Linked by Thom Holwerda on Wed 21st May 2008 00:09 UTC, submitted by RJop
PDAs, Cellphones, Wireless OpenMoko, the project that creates not only a Linux operating system for phones but the hardware to run it as well, has announced some major changes to its software stack. Traditionally a Gtk+ endeavour, this is all going to change rather drastically.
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Where now for Gnome Mobile?
by tristan on Wed 21st May 2008 00:40 UTC
tristan
Member since:
2006-02-01

Well, that's a real kick in the teeth for GTK.

I wonder: with the OLPC going to the "dark side", Maemo almost certainly switching to Qt (since Nokia have bought Trolltech), and now this, have we seen the end of the "Gnome Mobile" endeavour?

Reply Score: 7

RE: Where now for Gnome Mobile?
by leos on Wed 21st May 2008 01:04 in reply to "Where now for Gnome Mobile?"
leos Member since:
2005-09-21

I wonder: with the OLPC going to the "dark side", Maemo almost certainly switching to Qt (since Nokia have bought Trolltech)


I dunno if that's the case. They've certainly said that they won't be switching to Qt on Maemo. Just making Qt more well supported there. I don't think anyone particularly feels like rewriting the existing GTK code.

and now this, have we seen the end of the "Gnome Mobile" endeavour?


Probably not. GTK has its advantages (the license for example). But when it comes to getting stuff done, it seems the openmoko people have decided that Qt is the better way to go. Of course if the community pours a lot of effort into bringing the GTK apps up to snuff then that could change.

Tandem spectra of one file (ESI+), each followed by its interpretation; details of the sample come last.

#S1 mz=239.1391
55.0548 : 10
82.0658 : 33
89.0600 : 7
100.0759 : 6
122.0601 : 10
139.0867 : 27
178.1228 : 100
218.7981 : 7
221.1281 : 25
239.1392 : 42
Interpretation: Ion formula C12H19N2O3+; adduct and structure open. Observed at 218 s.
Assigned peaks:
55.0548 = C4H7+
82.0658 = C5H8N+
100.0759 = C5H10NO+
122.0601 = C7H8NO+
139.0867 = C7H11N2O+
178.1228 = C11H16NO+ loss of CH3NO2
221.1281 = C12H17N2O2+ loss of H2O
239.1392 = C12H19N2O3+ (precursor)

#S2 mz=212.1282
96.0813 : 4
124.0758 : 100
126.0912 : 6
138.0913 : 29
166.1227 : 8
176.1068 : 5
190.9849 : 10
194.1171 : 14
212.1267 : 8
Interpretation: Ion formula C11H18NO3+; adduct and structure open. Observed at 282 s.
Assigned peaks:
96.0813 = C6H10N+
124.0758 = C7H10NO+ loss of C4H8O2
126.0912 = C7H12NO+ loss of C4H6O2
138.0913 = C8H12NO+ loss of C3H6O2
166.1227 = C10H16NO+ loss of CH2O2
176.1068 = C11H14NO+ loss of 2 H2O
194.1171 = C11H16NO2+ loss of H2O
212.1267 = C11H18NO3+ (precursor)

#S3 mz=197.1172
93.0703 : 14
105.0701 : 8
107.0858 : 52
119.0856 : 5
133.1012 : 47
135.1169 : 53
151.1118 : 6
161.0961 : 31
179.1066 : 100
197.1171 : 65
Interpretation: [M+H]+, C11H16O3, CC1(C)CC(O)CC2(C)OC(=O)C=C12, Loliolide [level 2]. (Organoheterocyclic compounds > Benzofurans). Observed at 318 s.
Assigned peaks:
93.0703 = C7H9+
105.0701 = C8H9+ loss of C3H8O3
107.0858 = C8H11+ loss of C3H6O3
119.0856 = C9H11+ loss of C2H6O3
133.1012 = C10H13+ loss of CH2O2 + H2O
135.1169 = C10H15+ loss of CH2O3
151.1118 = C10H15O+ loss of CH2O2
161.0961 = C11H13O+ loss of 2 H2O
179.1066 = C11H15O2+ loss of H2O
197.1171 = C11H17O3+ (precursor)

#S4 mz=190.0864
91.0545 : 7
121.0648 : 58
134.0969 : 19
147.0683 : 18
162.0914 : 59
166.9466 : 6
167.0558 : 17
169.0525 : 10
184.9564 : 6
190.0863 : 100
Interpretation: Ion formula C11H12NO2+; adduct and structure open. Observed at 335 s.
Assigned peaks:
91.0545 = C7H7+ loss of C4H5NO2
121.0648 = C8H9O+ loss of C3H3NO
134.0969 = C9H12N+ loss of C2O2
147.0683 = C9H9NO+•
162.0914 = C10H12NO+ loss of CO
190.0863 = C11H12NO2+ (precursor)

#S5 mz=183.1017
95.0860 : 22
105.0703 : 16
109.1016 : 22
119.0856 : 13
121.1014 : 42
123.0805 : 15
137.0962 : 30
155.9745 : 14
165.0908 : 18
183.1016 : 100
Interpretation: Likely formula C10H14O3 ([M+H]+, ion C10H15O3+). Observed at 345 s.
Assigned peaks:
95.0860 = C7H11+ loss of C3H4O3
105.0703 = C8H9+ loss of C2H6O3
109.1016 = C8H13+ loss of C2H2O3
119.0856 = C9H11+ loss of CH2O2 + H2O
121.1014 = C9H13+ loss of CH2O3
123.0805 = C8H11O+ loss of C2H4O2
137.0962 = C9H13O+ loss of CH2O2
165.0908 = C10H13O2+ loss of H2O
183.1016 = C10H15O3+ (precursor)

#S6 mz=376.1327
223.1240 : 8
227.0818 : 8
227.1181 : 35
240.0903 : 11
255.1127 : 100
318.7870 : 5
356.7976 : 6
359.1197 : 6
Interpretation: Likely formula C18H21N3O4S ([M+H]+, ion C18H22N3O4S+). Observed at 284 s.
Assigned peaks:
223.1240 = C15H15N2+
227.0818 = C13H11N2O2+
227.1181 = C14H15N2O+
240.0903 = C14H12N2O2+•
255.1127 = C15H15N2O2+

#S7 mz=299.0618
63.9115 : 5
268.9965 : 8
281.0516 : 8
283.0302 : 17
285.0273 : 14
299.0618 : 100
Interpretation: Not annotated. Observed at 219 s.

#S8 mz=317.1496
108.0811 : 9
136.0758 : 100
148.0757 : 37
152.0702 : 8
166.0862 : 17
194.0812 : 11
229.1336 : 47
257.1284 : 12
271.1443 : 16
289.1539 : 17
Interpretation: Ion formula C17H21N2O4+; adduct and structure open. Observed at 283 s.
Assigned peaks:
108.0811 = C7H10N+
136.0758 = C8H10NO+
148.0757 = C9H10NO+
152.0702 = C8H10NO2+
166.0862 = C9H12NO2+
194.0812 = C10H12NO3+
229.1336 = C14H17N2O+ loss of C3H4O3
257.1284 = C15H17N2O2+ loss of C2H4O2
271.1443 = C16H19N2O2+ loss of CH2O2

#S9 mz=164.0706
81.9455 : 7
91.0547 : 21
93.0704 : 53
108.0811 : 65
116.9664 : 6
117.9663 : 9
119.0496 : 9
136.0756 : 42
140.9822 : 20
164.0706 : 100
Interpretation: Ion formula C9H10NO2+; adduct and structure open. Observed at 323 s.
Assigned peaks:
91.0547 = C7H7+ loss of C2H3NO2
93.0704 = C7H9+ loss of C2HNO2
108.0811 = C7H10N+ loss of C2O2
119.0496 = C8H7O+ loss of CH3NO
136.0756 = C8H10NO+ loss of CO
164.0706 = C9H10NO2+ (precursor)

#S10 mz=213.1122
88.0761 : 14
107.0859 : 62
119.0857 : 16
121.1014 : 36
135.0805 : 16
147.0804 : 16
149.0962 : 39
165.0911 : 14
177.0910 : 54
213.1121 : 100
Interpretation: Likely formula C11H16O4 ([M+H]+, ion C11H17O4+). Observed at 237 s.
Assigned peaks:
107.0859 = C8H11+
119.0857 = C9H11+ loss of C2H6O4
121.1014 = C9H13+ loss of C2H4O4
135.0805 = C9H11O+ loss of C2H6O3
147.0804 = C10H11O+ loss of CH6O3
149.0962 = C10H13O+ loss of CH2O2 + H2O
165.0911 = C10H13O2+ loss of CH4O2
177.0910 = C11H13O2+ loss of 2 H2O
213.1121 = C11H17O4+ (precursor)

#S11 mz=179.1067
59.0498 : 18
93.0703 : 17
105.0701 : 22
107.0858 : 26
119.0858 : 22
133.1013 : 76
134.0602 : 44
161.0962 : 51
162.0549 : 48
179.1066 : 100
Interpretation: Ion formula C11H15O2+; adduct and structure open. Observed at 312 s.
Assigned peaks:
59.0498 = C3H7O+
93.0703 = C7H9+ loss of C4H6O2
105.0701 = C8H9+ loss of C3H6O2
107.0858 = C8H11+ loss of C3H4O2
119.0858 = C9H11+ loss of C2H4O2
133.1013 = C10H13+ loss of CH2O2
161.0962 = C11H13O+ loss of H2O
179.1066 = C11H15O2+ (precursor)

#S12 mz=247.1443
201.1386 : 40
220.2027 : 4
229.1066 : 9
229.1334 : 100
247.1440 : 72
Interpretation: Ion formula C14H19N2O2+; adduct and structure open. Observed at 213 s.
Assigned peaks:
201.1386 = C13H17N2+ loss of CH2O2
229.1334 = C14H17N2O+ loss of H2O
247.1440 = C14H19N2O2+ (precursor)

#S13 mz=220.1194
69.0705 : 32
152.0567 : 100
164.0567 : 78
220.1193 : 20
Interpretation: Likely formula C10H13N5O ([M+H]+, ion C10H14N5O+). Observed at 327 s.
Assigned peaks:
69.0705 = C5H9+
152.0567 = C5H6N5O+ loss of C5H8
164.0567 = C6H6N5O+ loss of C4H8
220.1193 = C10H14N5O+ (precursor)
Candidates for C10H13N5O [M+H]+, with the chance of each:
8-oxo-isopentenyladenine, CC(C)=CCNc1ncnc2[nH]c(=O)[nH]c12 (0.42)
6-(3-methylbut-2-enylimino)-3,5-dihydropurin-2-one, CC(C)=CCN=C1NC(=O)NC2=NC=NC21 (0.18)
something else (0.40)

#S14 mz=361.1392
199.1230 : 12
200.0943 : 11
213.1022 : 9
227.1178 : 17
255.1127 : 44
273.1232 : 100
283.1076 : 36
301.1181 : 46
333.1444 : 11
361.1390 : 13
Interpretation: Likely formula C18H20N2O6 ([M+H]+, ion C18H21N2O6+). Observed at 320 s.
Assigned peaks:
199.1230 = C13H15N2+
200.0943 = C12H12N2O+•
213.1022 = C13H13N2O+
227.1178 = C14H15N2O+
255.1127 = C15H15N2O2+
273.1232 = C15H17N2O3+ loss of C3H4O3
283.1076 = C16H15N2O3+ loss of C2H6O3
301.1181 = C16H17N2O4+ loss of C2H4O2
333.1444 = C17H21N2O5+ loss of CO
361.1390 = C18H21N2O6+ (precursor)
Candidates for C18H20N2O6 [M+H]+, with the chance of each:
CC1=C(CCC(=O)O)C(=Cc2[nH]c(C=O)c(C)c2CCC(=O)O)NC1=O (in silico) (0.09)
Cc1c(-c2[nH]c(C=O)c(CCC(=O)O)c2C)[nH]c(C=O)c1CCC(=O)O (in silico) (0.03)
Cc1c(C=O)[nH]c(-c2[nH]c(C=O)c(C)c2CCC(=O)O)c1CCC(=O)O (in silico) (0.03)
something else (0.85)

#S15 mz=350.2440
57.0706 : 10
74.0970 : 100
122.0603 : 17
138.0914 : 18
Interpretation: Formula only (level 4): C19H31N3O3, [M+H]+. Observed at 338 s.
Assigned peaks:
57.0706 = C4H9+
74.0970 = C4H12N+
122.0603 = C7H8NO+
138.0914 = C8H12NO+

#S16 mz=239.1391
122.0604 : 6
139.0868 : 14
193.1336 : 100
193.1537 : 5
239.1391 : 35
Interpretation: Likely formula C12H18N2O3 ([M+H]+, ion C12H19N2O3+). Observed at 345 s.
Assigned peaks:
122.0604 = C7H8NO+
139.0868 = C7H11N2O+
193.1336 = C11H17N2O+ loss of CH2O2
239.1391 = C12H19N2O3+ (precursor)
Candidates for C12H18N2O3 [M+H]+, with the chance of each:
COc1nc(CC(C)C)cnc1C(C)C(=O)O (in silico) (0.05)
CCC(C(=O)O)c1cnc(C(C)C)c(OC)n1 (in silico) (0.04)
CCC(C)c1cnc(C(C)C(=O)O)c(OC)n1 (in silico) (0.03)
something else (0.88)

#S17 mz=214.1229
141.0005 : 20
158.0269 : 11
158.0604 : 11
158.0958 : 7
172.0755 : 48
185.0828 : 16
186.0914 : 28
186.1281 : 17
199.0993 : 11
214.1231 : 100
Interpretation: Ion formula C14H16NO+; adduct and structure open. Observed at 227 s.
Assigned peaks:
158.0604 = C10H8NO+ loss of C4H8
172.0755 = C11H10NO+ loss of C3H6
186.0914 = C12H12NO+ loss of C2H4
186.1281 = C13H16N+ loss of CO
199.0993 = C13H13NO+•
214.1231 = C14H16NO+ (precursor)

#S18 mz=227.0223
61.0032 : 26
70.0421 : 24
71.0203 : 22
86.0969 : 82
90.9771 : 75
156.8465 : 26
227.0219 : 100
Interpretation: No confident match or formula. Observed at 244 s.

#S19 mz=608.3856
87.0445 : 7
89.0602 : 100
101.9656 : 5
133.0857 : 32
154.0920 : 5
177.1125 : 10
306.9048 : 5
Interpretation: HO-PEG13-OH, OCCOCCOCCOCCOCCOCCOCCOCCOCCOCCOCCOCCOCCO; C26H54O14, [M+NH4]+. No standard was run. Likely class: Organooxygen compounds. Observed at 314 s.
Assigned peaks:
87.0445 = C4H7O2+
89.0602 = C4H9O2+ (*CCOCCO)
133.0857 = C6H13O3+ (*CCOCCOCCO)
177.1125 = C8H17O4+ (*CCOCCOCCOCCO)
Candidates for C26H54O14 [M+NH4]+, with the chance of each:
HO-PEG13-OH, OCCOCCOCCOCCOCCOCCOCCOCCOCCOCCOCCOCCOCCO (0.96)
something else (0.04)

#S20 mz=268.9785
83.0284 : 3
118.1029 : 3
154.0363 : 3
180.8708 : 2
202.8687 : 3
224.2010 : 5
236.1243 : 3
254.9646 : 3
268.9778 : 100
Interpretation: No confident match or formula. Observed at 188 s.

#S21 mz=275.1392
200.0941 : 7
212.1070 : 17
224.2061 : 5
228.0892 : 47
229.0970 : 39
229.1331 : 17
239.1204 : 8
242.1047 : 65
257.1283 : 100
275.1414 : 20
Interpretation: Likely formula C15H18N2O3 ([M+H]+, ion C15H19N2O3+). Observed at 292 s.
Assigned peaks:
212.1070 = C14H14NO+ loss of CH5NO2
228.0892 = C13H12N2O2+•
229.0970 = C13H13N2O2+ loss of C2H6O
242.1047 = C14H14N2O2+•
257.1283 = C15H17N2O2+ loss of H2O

I thought it was funny that in that thread, one of the responses was from someone that was so fundamentally opposed to C++ (claiming it is completely unusable) that he immediately rejected the whole openmoko project based on this switch. I can't see how anyone with such a closed, unyielding mind can call themselves a developer.

Reply Parent Score: 8

qt dark site, whahahaa
by cies on Wed 21st May 2008 01:31 in reply to "RE: Where now for Gnome Mobile?"
cies Member since:
2005-11-28

> darkside

hahahahaa! qt is not dark, it's opensource, run by a really nice group of _people_ that have been very supportive to the freesoftware movement. you make it sound like it is microsoft. shame on what ever being that calls a useful gpl code producing entity 'darkside'.

i think qt is a good thing for opensource, and opensource mobile, it's a pity it didn't became the standard in the first place.

> GTK has its advantages (the license for example).

i dont see any underlaying advantages. if you want to write a freesoftware app with qt its cool and free. if you want to write a commercial app you pay a little (yes it is not much taking in to regard what the developer cost are for a commercial app). with the money trolltech^H^H^H^H^Hnokia actually does something: they develop the most kickass cross platfrom toolkit available. i only see everyone benefit here.



i dont work for troll^H^H^H^Hnokia, i do code some kde app, i did try gtk and gnome development and based on experience with the two of then decided to develop my app on qt/kde as it develops a lot faster for me.

Reply Parent Score: 2

segedunum Member since:
2005-07-06

...one of the responses was from someone that was so fundamentally opposed to C++ (claiming it is completely unusable) that he immediately rejected the whole openmoko project based on this switch. I can't see how anyone with such a closed, unyielding mind can call themselves a developer.

This is quite common, sadly. When VLC switched to Qt for their main interface because of the cross-platform benefits (right-to-left languages for one) and because VLC is a real cross-platform open source application, the usual objections of licensing (VLC is still GPLed anyway) and the use of C++ were wheeled out.

People totally misunderstand C++, and have misunderstood a lot of comments people like Linus Torvalds have made about it. There's nothing wrong with C++ itself, but as an object-oriented language you inevitably find yourself using a library like Boost or the STL. This is where pretty much all the problems come from.

Reply Parent Score: 5